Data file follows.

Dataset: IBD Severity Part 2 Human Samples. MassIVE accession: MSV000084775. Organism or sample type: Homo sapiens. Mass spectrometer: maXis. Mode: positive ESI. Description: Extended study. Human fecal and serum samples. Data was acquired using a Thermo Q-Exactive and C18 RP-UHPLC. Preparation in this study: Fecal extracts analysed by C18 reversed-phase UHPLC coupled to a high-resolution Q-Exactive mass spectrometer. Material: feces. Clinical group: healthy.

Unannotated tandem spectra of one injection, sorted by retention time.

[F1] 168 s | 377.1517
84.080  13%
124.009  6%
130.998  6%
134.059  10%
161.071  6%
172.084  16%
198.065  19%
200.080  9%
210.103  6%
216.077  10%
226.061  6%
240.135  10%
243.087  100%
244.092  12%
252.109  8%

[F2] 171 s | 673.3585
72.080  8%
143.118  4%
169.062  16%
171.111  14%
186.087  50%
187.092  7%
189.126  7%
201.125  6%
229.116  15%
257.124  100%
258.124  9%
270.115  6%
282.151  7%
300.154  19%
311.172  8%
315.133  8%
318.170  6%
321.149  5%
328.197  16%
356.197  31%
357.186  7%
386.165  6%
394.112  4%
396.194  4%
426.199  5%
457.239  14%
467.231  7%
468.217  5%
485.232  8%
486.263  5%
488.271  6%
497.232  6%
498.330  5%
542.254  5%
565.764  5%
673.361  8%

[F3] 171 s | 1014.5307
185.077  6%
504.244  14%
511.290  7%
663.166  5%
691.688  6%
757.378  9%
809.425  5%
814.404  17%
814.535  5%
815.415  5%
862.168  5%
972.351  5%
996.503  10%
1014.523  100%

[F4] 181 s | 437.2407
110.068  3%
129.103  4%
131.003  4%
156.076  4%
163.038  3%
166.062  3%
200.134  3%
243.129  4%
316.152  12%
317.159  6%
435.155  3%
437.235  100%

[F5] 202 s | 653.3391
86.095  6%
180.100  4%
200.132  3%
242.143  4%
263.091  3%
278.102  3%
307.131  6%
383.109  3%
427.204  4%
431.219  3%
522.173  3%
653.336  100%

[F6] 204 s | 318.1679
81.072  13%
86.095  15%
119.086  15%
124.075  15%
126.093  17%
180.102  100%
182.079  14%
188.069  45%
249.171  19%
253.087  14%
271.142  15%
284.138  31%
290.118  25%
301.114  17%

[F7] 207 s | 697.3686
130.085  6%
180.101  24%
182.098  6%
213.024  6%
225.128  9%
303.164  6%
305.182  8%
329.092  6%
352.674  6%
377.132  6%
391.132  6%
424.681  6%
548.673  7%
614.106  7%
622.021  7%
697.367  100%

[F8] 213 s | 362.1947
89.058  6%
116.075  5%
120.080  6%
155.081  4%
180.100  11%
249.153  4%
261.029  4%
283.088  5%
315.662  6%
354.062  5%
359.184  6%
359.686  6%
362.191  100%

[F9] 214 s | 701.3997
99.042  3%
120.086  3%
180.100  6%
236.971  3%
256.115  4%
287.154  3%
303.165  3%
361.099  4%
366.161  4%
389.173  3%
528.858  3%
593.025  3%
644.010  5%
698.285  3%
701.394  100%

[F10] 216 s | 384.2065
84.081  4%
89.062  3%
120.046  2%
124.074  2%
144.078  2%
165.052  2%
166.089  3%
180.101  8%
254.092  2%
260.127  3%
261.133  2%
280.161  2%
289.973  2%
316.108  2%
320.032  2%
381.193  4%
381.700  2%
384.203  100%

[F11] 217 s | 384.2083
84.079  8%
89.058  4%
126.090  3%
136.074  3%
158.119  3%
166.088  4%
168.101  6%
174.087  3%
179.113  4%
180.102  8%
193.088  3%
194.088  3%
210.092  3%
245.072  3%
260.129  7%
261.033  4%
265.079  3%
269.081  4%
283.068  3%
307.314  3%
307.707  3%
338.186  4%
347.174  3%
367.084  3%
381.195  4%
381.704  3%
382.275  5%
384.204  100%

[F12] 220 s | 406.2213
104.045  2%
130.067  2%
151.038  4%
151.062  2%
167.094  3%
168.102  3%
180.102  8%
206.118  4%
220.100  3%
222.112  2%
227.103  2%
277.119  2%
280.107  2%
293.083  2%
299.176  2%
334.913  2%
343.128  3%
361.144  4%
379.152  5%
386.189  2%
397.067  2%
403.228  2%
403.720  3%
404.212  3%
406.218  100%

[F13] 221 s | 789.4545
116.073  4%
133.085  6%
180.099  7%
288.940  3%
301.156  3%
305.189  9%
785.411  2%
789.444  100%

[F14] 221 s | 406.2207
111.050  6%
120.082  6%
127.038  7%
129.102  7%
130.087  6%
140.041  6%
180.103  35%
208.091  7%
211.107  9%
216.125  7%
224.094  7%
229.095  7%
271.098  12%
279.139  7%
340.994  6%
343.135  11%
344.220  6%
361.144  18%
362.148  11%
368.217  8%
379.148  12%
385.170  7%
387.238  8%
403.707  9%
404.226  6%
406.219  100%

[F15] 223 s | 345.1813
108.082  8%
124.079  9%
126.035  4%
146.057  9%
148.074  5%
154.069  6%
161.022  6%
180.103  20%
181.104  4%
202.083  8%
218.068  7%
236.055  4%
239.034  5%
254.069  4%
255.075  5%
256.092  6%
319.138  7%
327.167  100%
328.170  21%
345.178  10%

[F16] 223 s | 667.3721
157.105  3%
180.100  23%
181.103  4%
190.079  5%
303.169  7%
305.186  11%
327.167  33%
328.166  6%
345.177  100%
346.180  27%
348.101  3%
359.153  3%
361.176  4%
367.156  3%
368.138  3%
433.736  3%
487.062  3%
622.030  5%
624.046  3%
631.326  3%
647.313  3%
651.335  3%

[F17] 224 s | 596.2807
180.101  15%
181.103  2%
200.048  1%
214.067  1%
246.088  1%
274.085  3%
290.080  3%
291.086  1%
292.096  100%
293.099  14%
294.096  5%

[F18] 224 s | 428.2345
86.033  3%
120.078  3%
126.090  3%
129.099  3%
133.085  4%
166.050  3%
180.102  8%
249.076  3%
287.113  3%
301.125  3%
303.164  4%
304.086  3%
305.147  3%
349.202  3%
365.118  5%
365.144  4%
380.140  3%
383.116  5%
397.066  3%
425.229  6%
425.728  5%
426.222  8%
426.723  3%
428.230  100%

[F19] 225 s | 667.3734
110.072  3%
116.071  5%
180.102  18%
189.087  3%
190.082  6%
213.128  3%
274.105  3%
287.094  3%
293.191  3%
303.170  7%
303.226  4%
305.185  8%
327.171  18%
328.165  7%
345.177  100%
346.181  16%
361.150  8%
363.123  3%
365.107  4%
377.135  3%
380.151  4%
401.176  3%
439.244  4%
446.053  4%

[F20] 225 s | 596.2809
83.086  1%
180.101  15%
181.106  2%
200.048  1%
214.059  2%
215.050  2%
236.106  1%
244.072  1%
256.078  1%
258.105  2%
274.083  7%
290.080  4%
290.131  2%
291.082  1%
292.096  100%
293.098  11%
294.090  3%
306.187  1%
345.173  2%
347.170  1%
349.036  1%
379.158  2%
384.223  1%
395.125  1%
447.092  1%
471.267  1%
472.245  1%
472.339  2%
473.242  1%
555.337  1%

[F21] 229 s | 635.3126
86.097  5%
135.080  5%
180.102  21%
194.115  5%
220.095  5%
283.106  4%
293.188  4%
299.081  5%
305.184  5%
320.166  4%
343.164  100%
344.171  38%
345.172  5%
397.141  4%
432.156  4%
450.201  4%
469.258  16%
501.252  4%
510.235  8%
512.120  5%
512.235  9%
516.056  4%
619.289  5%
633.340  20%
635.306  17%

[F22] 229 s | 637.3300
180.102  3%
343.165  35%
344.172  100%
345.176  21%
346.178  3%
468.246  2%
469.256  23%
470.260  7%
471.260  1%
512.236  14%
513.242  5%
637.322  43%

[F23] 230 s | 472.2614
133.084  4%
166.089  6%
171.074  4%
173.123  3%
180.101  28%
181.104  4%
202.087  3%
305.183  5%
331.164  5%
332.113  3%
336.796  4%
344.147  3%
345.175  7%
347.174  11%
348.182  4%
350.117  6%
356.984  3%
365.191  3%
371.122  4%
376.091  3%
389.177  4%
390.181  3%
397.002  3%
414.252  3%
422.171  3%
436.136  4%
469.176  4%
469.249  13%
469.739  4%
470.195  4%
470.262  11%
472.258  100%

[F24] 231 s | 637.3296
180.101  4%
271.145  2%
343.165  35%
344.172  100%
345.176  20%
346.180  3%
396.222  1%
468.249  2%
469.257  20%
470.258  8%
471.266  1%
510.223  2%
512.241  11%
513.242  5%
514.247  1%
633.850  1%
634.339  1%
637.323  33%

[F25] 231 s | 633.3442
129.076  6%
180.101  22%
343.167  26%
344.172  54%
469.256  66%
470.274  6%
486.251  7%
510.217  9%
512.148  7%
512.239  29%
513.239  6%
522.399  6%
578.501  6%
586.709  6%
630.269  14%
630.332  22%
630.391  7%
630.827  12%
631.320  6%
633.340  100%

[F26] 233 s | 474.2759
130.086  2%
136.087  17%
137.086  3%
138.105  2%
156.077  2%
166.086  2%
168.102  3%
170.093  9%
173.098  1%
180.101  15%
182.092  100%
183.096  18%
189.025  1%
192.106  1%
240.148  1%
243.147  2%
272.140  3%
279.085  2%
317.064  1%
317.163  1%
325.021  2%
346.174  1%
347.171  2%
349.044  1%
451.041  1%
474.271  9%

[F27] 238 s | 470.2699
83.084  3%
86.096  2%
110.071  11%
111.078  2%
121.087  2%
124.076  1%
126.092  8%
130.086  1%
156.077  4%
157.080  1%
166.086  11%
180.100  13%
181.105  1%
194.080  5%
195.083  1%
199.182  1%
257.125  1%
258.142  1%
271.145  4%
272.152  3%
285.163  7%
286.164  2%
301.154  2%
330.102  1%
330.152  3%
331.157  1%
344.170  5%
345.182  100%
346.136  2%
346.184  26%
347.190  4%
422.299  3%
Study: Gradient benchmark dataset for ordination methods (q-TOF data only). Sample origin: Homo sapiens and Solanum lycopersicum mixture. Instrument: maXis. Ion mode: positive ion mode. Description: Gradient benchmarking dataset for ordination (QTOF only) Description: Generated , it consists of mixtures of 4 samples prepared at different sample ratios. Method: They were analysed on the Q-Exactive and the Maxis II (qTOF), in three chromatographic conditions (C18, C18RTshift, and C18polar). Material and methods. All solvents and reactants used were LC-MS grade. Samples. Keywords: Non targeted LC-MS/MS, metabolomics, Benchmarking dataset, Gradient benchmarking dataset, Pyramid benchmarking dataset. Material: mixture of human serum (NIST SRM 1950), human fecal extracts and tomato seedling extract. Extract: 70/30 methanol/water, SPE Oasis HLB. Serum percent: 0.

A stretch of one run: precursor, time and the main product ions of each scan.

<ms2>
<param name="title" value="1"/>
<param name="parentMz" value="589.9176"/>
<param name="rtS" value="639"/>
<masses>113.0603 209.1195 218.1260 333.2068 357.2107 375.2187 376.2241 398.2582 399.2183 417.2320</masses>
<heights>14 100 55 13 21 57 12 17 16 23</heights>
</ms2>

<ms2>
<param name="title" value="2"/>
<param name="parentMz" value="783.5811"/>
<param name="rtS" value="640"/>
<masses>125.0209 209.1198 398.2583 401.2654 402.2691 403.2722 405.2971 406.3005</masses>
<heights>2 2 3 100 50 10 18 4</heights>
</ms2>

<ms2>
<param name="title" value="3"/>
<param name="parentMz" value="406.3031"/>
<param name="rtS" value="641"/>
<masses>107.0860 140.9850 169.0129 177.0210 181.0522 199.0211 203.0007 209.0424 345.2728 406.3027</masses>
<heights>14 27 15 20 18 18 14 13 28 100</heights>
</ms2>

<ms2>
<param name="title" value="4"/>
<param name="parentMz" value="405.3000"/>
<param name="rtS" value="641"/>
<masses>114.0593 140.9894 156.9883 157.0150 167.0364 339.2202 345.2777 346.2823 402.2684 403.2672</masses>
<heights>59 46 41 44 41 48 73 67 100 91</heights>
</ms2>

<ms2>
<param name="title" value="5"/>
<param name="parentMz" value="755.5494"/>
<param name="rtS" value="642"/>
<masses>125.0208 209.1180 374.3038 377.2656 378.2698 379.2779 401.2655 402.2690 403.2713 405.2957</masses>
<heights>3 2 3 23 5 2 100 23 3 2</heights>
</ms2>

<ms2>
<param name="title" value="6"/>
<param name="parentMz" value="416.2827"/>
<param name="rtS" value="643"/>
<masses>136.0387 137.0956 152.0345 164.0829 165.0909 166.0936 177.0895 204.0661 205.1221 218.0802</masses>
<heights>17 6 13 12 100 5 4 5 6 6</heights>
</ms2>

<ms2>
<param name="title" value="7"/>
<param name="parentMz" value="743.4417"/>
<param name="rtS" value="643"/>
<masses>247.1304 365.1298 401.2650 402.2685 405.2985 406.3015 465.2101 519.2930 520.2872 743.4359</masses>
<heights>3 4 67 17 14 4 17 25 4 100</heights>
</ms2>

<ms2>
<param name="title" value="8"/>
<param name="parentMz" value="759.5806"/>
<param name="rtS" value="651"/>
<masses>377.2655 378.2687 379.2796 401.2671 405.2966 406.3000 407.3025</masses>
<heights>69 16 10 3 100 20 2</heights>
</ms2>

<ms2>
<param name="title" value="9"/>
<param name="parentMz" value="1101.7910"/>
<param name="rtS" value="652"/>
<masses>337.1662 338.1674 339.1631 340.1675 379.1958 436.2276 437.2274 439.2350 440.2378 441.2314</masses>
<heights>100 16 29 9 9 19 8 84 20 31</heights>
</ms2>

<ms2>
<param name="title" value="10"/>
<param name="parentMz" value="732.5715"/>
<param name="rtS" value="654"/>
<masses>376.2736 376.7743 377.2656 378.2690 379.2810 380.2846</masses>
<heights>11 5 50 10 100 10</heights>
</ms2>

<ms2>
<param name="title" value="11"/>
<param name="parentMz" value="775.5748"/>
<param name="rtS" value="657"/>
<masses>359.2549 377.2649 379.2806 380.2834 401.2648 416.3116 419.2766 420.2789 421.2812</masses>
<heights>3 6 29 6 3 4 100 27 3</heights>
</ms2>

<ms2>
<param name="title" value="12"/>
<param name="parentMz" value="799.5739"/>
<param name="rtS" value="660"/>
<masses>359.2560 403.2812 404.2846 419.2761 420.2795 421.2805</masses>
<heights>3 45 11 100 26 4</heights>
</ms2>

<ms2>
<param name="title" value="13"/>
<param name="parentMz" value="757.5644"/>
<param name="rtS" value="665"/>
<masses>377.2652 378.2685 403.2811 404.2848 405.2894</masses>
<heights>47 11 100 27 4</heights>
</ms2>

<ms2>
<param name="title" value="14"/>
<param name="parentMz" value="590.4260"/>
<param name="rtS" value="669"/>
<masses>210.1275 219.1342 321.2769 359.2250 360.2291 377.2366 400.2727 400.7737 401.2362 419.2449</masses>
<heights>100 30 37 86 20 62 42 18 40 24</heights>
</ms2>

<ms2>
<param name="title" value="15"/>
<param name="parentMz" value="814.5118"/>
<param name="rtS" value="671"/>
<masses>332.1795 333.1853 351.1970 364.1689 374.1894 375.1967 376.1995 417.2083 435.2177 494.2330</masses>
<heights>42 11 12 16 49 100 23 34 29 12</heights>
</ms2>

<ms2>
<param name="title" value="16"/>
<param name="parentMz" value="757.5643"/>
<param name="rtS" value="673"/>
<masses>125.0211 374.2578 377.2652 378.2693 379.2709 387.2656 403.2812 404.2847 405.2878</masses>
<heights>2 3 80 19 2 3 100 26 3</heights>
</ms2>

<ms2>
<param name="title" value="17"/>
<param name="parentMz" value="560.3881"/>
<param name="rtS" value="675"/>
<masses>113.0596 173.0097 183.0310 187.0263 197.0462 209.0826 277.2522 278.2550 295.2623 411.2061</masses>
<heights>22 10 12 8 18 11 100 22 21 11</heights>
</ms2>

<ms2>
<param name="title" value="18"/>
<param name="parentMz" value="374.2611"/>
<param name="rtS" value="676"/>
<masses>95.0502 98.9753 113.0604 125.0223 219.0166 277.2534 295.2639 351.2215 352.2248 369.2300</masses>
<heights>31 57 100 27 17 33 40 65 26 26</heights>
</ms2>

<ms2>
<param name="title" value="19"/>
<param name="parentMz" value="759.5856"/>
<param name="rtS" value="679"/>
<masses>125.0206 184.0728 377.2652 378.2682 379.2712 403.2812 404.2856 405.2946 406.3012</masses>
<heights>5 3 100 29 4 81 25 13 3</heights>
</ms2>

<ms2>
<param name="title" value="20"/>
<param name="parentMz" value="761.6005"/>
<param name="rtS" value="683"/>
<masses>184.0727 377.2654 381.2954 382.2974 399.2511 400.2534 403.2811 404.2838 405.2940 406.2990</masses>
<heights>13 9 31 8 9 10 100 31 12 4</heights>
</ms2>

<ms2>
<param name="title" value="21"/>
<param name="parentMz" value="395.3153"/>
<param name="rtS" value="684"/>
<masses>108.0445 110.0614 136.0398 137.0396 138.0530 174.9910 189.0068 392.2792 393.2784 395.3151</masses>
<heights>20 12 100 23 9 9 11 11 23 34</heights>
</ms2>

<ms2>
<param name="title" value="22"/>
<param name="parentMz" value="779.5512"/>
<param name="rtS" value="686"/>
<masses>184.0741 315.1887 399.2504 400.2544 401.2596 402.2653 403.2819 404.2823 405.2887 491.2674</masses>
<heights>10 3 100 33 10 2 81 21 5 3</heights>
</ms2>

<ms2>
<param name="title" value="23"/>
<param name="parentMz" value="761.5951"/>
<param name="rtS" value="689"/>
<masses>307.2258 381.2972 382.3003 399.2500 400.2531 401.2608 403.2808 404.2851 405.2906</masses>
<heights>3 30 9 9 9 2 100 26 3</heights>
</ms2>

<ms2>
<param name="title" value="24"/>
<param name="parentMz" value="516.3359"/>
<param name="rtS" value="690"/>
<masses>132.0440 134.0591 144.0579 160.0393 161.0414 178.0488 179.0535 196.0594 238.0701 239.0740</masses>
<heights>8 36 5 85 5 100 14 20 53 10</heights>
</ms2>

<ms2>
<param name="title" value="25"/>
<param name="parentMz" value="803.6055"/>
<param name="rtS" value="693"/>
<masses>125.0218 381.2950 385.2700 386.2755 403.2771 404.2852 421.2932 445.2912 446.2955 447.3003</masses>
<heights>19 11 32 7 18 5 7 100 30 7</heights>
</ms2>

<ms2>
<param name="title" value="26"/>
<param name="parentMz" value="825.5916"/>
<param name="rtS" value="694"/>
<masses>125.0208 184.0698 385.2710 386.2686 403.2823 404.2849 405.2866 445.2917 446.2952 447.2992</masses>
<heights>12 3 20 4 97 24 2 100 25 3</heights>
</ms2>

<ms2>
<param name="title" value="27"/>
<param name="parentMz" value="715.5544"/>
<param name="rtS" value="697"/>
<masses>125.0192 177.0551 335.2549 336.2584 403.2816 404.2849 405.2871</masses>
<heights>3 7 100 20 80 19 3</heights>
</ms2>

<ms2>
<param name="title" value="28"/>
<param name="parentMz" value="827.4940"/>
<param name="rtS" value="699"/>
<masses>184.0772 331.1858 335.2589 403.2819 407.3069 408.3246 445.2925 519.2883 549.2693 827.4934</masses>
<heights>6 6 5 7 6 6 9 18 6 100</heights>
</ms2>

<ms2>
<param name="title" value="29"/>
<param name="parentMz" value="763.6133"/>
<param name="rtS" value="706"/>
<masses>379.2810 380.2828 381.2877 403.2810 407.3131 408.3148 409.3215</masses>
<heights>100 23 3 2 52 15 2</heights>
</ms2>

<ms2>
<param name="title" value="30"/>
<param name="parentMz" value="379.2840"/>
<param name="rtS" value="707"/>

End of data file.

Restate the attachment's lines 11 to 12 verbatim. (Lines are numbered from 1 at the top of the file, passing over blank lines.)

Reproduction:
200.080  9%
210.103  6%